Let the stuffing cool just a little before you start working with it. You’ll also want to set aside about 1/2 a cup to make a little sauce.

Scoop some stuffing onto one of the tenderloins and spread it out a little. Then just roll it up so that all the stuffing stays inside. Secure with some kitchen string. Repeat with the second tenderloin.

Before you bake them, you want to sear the tenderloins on the outside so they’re nice and brown. Get a pan with a little more olive oil up to high heat and drop in the tenderloins. Sear them on all sides so they get some nice brown color but aren’t cooked all the way through.

Then bake these for about 30 minutes or until the juices run clear.

Meanwhile, heat up the chicken broth until it starts to bubble and add in the 1/2 cup of leftover stuffing. Let it reduce just a little.

When the tenderloins are done, slice them up and pour the sauce over the top.

Wall of yarn

In an effort to reduce my many trips to the craft store, I decided to start ordering yarn wholesale (thank you, Karen Brady, for the advice!). It arrived this week and I got it all arranged in my cube shelves.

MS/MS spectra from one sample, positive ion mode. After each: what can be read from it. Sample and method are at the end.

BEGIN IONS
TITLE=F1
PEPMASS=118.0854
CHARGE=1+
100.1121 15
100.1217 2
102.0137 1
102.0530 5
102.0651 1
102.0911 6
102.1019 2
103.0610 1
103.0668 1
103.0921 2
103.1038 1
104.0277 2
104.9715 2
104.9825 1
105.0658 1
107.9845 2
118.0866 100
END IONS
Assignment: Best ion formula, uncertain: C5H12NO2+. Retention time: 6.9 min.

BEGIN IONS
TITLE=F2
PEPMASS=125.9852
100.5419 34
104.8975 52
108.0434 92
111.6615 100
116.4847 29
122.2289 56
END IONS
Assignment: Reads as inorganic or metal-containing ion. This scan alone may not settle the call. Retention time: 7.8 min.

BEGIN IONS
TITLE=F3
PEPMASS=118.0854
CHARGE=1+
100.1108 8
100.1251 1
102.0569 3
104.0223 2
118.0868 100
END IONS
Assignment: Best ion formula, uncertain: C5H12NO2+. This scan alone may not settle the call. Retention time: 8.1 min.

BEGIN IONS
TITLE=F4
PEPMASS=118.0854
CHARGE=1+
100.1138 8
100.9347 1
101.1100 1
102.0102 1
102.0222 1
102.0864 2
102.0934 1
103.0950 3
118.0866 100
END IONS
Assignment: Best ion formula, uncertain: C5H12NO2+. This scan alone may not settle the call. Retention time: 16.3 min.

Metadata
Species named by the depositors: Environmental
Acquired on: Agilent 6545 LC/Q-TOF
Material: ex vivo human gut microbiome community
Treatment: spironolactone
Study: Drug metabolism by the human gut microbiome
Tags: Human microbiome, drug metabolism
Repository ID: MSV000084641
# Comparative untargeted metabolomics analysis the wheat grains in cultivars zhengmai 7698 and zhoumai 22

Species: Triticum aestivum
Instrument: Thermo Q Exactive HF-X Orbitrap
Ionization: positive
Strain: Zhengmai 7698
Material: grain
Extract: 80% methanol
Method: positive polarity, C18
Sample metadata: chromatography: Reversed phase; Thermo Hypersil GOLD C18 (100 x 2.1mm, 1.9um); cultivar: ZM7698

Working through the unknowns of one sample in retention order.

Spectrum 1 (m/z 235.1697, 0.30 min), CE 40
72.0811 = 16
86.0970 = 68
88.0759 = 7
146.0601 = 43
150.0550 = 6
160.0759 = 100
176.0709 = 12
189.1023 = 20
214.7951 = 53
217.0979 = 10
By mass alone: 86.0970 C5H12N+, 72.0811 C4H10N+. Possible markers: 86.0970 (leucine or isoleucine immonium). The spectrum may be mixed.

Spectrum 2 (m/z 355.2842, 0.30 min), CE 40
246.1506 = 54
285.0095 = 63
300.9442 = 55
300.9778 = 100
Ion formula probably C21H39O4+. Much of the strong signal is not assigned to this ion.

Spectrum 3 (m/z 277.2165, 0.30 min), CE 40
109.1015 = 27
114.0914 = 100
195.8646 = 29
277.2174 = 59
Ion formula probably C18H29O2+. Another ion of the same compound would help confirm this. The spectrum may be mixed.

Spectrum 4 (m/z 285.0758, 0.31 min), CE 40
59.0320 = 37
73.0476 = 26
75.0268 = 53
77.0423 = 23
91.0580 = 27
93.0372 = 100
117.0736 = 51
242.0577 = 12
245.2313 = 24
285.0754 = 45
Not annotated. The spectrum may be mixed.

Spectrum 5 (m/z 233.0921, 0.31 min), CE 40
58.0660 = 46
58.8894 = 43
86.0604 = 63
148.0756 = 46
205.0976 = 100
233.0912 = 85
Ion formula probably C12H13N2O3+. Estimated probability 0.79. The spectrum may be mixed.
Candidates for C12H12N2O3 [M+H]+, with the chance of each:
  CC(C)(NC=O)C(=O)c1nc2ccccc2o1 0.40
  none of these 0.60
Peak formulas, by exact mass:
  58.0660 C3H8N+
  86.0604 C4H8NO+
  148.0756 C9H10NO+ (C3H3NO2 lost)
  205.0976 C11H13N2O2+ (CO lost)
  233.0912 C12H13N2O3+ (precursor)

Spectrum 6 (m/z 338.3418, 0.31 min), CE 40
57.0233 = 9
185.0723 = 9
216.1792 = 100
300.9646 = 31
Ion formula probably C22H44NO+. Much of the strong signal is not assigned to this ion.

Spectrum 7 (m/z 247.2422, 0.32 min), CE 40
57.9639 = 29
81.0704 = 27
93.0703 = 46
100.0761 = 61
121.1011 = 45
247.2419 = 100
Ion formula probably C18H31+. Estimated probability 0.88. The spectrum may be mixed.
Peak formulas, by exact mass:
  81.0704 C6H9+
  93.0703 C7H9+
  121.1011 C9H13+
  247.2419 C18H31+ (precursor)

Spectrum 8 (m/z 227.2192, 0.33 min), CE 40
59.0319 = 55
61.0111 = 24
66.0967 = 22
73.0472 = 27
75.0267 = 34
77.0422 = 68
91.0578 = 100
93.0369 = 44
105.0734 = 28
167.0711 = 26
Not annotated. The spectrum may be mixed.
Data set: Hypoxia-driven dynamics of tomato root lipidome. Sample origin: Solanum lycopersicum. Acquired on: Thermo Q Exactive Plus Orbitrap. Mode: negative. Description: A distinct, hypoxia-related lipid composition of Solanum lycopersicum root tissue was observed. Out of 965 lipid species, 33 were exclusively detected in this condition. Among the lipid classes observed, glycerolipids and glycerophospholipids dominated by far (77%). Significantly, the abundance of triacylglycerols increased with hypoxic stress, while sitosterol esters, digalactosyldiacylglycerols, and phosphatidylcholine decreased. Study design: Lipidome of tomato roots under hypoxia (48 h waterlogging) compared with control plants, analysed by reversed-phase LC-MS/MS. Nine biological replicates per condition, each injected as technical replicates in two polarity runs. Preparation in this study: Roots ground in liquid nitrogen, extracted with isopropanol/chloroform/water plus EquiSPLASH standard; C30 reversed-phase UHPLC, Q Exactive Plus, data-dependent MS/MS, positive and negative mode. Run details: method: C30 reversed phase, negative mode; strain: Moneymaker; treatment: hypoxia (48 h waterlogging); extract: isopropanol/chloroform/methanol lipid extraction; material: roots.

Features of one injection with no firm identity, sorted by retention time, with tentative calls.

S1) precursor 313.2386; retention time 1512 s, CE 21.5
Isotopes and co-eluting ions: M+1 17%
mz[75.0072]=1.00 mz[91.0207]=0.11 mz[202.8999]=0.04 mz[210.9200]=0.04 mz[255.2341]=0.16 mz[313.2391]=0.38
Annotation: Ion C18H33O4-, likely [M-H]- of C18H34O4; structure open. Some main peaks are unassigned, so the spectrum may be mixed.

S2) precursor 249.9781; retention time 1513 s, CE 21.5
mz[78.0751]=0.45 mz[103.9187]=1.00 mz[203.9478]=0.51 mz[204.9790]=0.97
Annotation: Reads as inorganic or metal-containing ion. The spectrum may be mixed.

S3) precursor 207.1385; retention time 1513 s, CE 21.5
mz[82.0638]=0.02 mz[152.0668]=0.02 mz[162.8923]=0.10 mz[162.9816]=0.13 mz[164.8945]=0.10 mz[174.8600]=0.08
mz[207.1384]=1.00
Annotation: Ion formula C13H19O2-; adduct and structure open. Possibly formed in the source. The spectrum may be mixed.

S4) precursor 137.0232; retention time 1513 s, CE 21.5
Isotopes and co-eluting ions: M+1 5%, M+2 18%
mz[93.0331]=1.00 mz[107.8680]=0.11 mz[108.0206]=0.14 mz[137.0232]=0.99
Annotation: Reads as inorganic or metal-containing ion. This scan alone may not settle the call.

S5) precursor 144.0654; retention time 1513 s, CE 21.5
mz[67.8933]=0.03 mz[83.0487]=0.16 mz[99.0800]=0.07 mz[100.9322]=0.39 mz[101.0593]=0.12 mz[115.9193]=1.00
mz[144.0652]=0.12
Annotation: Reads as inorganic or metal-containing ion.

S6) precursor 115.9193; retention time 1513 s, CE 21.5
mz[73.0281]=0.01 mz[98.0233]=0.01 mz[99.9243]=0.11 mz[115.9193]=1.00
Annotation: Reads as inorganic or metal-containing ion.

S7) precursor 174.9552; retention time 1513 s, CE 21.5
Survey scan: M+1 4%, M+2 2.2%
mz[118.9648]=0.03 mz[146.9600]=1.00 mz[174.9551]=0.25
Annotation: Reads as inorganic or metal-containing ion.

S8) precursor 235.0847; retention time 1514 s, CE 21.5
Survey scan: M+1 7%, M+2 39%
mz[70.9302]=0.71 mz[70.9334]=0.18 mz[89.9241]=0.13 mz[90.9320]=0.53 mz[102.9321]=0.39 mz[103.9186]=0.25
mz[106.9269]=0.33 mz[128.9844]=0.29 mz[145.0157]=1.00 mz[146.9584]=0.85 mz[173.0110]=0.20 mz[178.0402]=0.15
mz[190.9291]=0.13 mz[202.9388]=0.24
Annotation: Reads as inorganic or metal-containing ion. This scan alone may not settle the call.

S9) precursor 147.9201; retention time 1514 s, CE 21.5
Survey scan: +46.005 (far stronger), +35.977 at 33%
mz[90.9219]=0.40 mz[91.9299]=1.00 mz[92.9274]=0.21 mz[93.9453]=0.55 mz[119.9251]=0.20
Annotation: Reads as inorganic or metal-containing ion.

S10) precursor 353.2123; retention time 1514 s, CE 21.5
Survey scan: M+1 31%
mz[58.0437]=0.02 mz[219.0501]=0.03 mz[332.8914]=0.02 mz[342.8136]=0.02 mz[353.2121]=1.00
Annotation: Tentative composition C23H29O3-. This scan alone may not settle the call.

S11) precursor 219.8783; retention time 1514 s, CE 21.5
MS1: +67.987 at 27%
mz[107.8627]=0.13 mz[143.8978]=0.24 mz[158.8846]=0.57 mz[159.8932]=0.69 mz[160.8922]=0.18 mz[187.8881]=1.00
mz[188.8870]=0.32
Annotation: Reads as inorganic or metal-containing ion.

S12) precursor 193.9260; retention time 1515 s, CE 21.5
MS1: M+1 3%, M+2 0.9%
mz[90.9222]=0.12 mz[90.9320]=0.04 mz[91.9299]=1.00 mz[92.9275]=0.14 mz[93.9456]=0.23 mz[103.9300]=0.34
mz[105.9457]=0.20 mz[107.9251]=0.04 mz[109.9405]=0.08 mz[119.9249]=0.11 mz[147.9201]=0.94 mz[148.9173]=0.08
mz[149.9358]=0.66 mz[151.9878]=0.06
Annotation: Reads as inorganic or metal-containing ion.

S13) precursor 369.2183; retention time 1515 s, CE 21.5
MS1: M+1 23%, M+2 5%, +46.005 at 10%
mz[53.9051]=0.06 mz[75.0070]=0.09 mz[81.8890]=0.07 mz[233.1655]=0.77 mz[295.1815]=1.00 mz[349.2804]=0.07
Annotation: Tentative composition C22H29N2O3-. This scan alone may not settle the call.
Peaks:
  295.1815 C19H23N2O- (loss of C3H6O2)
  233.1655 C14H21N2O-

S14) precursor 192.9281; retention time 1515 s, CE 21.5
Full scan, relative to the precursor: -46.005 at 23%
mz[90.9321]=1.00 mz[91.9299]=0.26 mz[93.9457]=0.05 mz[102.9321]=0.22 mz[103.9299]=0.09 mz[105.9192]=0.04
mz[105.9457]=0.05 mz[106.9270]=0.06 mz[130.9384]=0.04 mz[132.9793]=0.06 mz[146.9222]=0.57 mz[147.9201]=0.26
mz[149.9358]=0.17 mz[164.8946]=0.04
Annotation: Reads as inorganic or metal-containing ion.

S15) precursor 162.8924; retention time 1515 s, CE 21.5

I’ve already used a bunch of it, and it’s so cool to be able to just go downstairs to my “store” and pick up whatever colors I need.

In other news, this is the last week of the cleanse. I’ll be relieved when it’s over, but I know I can’t go crazy and eat whatever I’ve been craving just because I can. We were thinking about some things we’d like to keep doing like buying almond butter instead of peanut butter and trying to eat blueberries more often. I also plan to cook some of the new things I tried, like lamb and artichokes, on a regular basis.

This week I made a really yummy white bean and kale soup.

I tried to make some biscuits again using a gluten-free baking mix, but they were just as bad as the last ones, maybe worse. Oh well. I probably didn’t need them anyway.